We sat in the first row of the Gund Garden Lobby of the Museum of Modern Art in New York City. In front of us, inches away on a raised stage, sat Philanthropist Eli Broad, New York Mayor Michael Bloomberg, NBC anchor Brian Williams and U.S. Secretary of Education Arne Duncan.
To our left was Philanthropist Edythe Broad, who along with her husband has sponsored the Broad Prize for Best Urban School System in the Nation for nine consecutive years. Districts cannot apply or nominate themselves. They are judged on publicly available student performance data, site visits, interviews, and classroom observations and a stellar selection jury.
Each year, the Broad Foundation awards $2 million in scholarships to the five largest school districts that demonstrate strong student achievement and improvement while narrowing achievement gaps between income and ethnic groups. The money goes directly to graduating high school seniors for college scholarships.
Moments after 11:30 a.m. Tuesday, Duncan took the podium and began the countdown for the 2010 Broad Prize for Best Urban School System in the Nation. A staff member brought an envelope to Duncan. He opened the flap and reviewed its contents.
At stake was $1 million in scholarships to be awarded to graduating seniors in the Class of 2011. Four of the finalist districts would receive $250,000 in scholarships. In 2009, Gwinnett County Public School system was also a finalist for the Broad Prize and received $250,000 in scholarships for 13 students in its Class of 2010.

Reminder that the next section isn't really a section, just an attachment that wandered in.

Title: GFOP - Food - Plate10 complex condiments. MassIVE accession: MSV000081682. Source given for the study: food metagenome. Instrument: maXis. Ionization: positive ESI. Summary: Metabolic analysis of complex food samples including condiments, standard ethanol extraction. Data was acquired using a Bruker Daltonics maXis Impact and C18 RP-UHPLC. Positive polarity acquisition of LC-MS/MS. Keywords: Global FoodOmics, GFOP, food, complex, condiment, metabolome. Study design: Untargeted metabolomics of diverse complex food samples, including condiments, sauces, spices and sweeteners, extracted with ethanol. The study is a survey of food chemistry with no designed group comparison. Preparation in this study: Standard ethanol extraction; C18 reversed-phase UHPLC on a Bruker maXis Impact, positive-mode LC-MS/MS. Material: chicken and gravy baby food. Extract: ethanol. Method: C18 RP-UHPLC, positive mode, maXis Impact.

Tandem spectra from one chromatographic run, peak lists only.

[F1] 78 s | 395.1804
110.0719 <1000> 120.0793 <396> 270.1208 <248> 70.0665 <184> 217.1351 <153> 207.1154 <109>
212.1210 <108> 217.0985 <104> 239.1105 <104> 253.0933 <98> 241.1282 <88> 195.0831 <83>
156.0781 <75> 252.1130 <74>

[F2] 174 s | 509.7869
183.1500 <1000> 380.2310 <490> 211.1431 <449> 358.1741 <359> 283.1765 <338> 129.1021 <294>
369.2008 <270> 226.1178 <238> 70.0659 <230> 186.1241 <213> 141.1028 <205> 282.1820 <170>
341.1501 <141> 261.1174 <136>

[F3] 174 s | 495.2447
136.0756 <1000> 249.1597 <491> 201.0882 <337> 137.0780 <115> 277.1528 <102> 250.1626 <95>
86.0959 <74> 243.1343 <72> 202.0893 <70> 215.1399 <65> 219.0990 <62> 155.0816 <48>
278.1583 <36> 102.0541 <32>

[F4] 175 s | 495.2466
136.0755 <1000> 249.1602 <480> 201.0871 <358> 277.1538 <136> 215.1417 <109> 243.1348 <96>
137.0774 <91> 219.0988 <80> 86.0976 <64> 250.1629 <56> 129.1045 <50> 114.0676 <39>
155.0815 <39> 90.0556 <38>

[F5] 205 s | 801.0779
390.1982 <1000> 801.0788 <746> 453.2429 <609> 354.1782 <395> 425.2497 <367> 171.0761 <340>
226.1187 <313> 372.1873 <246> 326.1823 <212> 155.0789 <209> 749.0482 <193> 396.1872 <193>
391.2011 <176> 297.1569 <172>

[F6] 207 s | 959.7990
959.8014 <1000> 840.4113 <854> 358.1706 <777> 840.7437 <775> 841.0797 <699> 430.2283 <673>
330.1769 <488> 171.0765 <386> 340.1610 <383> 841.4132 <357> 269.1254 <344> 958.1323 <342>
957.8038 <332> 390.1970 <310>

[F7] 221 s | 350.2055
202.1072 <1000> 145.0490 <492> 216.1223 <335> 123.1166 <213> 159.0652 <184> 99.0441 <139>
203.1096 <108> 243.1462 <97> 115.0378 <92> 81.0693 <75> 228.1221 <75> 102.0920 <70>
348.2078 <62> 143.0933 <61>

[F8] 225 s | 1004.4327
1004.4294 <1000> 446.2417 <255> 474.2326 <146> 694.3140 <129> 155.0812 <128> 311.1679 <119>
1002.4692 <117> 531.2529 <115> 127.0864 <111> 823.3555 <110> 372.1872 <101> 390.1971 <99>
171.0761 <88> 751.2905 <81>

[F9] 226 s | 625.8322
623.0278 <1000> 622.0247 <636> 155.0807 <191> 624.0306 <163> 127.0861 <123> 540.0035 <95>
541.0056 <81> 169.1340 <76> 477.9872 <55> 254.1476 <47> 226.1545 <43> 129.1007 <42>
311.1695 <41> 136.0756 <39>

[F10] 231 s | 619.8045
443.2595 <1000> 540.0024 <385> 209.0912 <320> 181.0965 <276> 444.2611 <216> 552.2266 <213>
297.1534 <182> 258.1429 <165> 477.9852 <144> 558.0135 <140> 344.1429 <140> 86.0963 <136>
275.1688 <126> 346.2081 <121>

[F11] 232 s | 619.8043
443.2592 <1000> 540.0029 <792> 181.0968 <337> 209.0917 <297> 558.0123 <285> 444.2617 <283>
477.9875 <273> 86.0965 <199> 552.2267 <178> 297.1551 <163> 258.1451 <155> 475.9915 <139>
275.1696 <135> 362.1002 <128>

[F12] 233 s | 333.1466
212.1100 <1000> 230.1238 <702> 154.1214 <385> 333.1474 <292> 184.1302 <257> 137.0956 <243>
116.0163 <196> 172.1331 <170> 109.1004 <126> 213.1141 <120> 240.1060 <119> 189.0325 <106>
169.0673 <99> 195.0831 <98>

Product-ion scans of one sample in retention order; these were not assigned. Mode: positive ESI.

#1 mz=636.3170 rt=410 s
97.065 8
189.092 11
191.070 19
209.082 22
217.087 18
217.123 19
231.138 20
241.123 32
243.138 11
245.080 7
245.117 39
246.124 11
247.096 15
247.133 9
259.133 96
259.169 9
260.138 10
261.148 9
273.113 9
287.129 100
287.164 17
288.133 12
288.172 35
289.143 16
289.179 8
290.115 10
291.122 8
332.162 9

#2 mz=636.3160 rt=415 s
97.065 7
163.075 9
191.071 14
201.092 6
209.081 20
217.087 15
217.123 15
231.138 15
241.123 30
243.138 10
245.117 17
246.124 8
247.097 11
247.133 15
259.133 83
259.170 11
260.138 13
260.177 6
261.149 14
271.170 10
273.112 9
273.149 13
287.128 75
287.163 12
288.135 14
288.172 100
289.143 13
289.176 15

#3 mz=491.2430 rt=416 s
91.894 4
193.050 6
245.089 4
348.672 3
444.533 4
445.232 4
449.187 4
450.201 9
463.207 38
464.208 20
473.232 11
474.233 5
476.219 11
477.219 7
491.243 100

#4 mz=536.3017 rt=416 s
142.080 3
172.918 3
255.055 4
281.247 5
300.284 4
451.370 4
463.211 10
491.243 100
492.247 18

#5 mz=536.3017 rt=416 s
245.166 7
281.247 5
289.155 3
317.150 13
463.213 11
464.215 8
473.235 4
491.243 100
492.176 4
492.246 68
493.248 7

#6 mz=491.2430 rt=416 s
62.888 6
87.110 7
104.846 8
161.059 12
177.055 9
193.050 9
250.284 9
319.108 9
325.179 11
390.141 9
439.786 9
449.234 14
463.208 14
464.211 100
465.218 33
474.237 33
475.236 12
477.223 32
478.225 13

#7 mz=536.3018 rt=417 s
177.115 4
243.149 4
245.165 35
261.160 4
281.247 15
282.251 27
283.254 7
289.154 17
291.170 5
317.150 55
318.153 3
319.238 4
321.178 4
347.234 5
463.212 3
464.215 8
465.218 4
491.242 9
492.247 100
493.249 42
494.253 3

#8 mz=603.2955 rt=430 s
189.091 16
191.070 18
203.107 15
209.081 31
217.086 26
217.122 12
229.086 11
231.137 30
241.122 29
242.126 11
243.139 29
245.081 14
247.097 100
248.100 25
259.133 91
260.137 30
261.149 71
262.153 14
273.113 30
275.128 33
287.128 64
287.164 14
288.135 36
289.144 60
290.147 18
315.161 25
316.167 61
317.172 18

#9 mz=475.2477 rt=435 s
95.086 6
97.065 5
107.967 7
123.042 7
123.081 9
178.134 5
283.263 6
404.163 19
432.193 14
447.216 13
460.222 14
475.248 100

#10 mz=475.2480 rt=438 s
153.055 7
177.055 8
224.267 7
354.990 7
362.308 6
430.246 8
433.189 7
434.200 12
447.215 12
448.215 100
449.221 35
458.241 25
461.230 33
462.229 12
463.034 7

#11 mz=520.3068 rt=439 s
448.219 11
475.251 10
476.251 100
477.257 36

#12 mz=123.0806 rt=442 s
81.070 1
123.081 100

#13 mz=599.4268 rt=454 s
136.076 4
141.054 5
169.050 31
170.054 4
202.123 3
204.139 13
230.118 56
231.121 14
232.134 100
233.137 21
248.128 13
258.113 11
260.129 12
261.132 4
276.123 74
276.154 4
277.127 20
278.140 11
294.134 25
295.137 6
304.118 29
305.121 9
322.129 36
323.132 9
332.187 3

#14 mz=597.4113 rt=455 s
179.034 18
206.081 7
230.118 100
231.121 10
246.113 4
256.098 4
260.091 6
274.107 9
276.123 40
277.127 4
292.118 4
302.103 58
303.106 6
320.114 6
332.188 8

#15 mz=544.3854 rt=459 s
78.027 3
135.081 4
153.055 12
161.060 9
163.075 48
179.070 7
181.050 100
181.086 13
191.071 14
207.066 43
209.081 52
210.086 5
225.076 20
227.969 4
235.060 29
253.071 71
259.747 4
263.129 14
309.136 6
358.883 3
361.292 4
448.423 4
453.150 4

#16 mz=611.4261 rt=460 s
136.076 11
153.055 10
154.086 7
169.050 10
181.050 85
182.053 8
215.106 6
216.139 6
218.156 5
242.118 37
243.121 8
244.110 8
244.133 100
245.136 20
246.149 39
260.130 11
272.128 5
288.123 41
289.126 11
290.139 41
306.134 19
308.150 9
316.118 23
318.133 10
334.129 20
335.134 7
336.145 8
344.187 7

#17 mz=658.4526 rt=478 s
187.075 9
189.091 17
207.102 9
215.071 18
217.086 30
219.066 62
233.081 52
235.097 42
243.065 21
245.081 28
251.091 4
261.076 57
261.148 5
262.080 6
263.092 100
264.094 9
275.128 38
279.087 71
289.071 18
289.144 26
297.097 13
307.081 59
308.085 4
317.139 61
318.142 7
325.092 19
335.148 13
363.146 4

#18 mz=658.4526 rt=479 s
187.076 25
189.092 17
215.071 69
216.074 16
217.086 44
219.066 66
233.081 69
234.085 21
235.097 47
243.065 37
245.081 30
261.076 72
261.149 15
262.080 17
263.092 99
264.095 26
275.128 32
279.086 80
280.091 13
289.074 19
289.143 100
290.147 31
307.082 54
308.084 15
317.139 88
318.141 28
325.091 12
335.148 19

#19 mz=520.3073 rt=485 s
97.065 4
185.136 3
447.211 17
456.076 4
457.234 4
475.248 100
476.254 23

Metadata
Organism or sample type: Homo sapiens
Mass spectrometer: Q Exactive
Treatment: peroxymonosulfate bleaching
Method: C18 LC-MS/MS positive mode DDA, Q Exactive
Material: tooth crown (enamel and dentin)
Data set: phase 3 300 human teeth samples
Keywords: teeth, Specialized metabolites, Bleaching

Our Gwinnett delegation and the rest of the packed room were hushed as we heard Duncan begin the roll call.
"I will announce the name of the 2010 Broad Prize winner last." he said.
"Ysletta," Duncan began. Superintendent Mike Michael Zolkoski came forward.
"Montgomery County," Duncan intoned. Superintendent Jerry D. Weast advanced to shake the secretary's hand.
"Socorro." Again, Duncan spoke and another superintendent, Xavier De La Torre, came forward and shook Duncan's hand.
With only two names of school districts left to be announced. I said a silent prayer, "Dear Lord, please don't let him call Gwinnett's name."
In what seemed to take forever, Duncan looked out at the audience and called one of the two remaining district's names.
"Charlotte-Mecklenberg," he said. Superintendent Peter Gorman advanced and shook the secretary's hand.
That left only one to be called. "Gwinnett," Duncan said.
Amidst gasps, shouts, near screams, intense applause, joyous smiles and controlled revelry, we watched as our superintendent, Alvin Wilbanks, advanced to the stage in front of us, shook hands with Duncan and, with no notes, thanked those who had brought Gwinnett so very far on "The Road to Broad."
It was a time of great pride for all in Gwinnett, but for no one more than Wilbanks. This award was about leadership. It was about vision. It was about courage.
On that day in New York at the Museum of Modern Art, the moment was all about a native of Jackson, a school man through and through, a leader who loves his county and his country, a plain-spoken man who loves teaching and learning, with an emphasis on learning.
"Districts across the country should look to Gwinnett County as an example of what is possible when adults put their interests aside and focus on students," Duncan said.
Eli Broad said, "Gwinnett County's stable leadership and singular commitment to ensuring every student has the skills and knowledge to be successful in college and in life makes it a model for other districts around the country."
Mary Kay Murphy represents District 3 and is the chair of the Gwinnett County Board of Education.